The Nitish Kumar government has, so far, failed to contain the Acute Encephalitis Syndrome or Chamki fever and the disease has afflicted more than 600 children across 16 districts of Bihar, claiming as many as 136 lives, the state health department said on Thursday. According to the health department, the total number of Acute Encephalitis Syndrome (AES) cases registered across the state since June 1 were 626, and the total number of deaths caused by the same has mounted to 136.
Muzaffarpur district has bore the maximum brunt, accounting for 117 deaths so far. Besides, deaths have been reported from districts like Bhagalpur, East Champaran, Vaishali, Sitamarhi and Samastipur. The department also said that among the various complications that are covered under the umbrella term AES, hypoglycemia or very low blood sugar level was the most prevalent as it has afflicted 520 children and accounted for 110 deaths.
Experts have blamed the high incidence of hypoglycemia on a toxin found in unripe litchi fruit, which is believed to be consumed by malnourished children from underprivileged backgrounds. There have been a few instances of Japanese Encephalitis and herpes, too, which are caused by viral infections, the health department said. The Centre as well as the state government have taken a grim note of the alarming number of deaths caused this year, the highest since 2014.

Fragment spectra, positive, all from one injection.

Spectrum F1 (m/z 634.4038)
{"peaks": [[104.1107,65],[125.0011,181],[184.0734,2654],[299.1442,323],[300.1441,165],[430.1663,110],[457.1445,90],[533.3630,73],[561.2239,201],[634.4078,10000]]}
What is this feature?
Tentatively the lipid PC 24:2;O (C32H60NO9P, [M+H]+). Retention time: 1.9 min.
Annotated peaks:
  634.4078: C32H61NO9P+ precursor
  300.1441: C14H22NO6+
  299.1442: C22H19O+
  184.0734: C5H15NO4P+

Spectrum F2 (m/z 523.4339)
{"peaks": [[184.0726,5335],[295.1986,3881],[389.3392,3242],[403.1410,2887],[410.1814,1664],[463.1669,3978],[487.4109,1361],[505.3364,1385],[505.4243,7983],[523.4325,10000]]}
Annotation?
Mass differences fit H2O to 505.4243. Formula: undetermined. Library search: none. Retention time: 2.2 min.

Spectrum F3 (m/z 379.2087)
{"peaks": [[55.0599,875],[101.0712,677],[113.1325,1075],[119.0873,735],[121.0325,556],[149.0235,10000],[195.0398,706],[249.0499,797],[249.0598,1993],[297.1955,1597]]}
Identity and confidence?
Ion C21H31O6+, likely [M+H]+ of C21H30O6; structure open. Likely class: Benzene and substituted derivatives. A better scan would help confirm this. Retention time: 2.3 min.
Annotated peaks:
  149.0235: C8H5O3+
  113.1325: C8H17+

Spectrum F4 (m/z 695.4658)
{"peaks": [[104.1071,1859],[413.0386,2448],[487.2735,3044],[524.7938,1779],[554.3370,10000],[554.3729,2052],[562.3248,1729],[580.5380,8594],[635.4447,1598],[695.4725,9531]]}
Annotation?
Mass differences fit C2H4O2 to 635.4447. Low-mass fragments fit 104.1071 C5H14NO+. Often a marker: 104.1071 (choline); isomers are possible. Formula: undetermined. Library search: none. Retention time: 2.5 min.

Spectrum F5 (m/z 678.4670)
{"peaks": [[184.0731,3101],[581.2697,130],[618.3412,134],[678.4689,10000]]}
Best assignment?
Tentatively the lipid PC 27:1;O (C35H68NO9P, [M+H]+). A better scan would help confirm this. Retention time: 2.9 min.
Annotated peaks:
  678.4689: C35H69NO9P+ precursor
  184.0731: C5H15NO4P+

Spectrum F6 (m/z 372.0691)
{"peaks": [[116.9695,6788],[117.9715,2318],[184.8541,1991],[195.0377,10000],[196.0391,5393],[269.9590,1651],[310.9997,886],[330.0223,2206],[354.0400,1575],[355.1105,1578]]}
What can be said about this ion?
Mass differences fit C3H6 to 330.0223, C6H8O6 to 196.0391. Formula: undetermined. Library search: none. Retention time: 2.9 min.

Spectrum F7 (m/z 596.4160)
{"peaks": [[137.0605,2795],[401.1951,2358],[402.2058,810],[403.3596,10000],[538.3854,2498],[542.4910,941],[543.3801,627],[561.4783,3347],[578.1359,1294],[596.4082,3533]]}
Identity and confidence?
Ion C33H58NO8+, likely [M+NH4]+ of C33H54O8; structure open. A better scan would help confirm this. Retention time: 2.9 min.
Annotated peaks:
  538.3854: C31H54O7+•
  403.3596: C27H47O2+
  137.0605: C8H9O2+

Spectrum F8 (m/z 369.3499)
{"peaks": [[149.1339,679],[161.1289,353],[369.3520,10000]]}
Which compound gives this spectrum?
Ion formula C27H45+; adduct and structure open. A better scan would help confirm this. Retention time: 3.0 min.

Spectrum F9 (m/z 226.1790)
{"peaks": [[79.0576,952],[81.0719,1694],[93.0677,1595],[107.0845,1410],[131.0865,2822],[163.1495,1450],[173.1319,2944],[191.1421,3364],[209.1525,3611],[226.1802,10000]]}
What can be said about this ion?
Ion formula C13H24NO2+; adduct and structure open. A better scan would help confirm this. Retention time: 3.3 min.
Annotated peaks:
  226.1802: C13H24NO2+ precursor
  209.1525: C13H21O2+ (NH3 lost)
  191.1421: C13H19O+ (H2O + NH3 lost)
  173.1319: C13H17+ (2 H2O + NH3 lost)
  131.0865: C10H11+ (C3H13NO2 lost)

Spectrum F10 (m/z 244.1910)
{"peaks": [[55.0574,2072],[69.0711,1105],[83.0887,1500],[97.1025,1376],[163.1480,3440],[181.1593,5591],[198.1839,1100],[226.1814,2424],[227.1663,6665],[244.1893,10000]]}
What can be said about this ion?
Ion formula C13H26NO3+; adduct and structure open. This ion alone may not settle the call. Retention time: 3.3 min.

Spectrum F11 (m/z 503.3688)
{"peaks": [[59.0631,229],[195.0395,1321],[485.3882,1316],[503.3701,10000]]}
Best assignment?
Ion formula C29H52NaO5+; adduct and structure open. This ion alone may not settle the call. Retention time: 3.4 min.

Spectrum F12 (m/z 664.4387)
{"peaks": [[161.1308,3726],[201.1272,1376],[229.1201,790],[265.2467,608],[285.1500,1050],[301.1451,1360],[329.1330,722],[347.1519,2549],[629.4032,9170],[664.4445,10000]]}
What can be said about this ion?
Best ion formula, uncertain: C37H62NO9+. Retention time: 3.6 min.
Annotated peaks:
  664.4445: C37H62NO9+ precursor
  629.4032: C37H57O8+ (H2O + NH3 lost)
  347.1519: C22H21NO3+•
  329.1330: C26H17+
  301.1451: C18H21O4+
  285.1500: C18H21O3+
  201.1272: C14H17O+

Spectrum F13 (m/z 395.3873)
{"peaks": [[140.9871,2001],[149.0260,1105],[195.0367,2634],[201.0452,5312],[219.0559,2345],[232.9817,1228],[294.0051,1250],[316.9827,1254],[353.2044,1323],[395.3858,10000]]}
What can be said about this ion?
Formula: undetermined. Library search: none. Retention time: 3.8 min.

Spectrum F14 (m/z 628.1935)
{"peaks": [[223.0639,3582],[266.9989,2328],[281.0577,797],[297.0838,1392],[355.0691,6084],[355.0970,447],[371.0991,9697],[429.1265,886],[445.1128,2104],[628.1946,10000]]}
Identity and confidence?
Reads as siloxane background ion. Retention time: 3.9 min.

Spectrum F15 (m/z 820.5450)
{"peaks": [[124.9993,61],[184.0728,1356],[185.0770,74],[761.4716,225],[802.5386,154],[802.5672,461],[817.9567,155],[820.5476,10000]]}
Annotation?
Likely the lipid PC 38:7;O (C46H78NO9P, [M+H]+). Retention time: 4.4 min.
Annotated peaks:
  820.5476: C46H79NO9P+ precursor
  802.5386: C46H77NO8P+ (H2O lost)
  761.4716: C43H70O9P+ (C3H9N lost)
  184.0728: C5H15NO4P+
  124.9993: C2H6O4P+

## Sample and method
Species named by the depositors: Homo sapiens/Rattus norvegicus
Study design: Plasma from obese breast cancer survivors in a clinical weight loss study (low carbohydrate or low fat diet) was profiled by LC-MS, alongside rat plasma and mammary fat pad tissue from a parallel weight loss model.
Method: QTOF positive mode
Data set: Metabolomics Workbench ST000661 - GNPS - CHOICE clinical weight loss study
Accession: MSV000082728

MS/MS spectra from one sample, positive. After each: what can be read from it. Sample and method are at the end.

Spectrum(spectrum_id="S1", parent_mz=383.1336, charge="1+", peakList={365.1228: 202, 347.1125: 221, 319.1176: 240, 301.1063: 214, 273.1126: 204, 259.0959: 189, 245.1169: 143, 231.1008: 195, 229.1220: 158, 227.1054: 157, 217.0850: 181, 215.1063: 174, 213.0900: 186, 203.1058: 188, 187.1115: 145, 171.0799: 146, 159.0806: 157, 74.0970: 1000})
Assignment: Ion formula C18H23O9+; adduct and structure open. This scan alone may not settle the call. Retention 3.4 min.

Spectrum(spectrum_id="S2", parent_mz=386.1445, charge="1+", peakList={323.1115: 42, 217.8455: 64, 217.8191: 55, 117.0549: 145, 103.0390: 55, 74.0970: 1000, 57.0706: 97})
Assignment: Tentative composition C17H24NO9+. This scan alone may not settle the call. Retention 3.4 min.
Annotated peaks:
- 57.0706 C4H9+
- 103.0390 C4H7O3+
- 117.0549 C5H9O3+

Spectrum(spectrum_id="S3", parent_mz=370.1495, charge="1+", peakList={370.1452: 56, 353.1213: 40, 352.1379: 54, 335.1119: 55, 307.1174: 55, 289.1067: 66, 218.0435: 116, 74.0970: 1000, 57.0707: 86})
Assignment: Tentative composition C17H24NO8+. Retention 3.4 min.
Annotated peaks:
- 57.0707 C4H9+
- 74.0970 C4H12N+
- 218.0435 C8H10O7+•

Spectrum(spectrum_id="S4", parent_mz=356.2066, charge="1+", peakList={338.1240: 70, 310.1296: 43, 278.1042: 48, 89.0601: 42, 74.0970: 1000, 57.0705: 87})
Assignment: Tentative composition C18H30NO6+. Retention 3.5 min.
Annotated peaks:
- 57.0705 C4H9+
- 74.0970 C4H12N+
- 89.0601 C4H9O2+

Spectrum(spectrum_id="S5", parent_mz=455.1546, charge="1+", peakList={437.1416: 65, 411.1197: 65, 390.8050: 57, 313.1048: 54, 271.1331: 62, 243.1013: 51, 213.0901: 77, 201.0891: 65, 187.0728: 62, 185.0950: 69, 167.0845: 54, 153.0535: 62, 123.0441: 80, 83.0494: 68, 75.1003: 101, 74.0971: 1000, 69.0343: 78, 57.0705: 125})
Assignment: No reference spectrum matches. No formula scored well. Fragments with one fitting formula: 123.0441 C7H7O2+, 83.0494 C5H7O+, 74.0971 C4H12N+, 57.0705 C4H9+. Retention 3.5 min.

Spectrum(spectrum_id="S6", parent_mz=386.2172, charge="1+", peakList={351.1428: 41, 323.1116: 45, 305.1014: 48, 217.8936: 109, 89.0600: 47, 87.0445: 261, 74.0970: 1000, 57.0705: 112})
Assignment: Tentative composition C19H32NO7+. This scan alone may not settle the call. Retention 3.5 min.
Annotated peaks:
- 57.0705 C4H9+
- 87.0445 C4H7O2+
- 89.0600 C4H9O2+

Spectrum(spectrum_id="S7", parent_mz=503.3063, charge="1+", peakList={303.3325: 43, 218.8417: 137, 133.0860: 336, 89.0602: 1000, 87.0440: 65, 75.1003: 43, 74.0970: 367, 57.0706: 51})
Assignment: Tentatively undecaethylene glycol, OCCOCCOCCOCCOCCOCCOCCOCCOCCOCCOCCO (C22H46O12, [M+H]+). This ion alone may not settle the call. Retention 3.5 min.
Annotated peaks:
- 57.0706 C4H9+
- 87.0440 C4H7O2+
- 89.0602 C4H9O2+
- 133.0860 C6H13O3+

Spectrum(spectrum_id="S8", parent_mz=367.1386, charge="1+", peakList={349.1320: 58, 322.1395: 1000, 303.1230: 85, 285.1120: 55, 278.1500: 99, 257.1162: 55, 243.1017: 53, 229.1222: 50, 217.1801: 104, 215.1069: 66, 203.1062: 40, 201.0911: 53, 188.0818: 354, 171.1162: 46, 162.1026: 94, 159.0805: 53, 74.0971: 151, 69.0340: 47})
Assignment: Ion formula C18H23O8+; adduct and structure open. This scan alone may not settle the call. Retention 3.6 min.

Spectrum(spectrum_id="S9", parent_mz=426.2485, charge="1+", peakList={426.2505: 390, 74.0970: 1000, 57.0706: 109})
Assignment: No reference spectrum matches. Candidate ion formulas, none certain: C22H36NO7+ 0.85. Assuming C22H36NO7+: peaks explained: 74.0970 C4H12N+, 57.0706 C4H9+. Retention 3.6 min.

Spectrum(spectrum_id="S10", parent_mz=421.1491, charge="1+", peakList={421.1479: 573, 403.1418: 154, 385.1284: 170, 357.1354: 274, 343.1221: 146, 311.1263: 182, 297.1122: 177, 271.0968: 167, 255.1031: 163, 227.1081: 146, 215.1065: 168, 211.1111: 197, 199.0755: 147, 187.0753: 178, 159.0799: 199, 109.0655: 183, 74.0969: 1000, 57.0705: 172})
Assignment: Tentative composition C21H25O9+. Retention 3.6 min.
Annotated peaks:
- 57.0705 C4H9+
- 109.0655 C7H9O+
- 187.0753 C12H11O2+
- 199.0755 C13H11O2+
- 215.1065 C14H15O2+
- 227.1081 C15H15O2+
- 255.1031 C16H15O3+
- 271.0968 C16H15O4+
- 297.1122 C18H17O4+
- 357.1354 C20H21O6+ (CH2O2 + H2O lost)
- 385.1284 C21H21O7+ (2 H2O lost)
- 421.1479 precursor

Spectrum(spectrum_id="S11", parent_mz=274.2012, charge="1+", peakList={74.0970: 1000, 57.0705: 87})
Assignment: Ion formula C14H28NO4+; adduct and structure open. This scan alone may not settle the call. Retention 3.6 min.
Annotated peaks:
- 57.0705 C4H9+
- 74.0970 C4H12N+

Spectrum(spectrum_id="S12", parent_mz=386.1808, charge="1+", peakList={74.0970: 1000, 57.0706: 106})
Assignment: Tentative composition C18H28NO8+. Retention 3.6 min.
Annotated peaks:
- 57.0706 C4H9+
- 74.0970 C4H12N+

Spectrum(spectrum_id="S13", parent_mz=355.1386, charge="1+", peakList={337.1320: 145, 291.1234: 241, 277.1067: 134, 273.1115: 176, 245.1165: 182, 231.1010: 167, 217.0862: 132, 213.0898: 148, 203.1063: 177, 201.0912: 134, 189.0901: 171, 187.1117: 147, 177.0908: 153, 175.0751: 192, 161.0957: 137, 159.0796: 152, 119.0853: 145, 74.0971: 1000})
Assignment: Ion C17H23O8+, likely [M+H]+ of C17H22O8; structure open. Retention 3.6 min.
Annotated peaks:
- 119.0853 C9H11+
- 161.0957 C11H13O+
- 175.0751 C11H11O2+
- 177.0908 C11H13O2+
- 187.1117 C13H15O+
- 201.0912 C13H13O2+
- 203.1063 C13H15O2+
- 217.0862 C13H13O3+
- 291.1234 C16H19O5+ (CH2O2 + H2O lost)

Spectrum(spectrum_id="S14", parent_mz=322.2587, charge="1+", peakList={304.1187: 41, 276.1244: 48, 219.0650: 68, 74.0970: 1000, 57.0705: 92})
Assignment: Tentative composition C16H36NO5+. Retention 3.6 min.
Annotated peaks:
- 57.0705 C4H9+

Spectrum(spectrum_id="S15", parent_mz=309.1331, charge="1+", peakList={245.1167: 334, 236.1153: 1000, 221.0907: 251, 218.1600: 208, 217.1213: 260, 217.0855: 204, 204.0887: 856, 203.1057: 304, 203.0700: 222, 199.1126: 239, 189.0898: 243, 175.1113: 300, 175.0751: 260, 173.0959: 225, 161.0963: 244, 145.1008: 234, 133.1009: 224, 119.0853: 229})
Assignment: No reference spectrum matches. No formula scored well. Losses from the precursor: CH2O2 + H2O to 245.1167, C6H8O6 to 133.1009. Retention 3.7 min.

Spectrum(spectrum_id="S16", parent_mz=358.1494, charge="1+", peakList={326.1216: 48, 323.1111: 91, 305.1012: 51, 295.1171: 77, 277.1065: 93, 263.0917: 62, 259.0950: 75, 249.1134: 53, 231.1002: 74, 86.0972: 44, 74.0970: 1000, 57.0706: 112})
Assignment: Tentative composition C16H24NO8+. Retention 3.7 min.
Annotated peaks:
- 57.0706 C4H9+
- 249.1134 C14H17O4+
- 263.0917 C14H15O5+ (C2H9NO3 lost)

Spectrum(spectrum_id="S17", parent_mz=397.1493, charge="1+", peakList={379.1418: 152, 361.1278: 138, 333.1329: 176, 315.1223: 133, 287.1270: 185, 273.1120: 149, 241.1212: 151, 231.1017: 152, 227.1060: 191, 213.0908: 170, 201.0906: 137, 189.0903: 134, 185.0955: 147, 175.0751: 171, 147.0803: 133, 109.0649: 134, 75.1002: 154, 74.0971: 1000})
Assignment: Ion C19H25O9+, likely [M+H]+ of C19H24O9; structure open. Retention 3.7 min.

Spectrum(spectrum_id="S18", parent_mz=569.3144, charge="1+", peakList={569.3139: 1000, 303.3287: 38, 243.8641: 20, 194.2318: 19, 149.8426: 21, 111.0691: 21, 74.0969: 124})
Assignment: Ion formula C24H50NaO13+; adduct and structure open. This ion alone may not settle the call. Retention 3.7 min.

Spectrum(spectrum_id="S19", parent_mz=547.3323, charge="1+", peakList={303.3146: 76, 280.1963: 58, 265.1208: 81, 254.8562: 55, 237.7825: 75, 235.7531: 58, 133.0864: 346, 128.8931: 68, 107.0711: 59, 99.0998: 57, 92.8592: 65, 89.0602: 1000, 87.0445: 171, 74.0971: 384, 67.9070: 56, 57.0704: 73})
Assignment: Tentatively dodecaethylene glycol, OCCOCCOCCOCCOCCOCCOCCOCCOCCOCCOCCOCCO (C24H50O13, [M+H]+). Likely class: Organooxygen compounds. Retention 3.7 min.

Union Health Minister Harshvardhan visited Muzaffarpur on Sunday, two days before Chief Minister Nitish Kumar toured the district and held a meeting with officials to review the situation. The state health department has deputed additional medical officers, child specialists and nurses from other districts to Muzaffarpur to help the health officials in the district.
Health workers were being provided with packets of oral rehydration solution for free distribution in the affected regions, so that dehydration and electrolyte imbalance could be kept at bay in the event of onset of fever.
The government has also announced that it would reimburse any expenses involved in getting children treated at private hospitals and nursing homes or hiring of ambulances. Many child specialists, not associated with any government hospital, are holding free camps for the afflicted children.
(With PTI Inputs)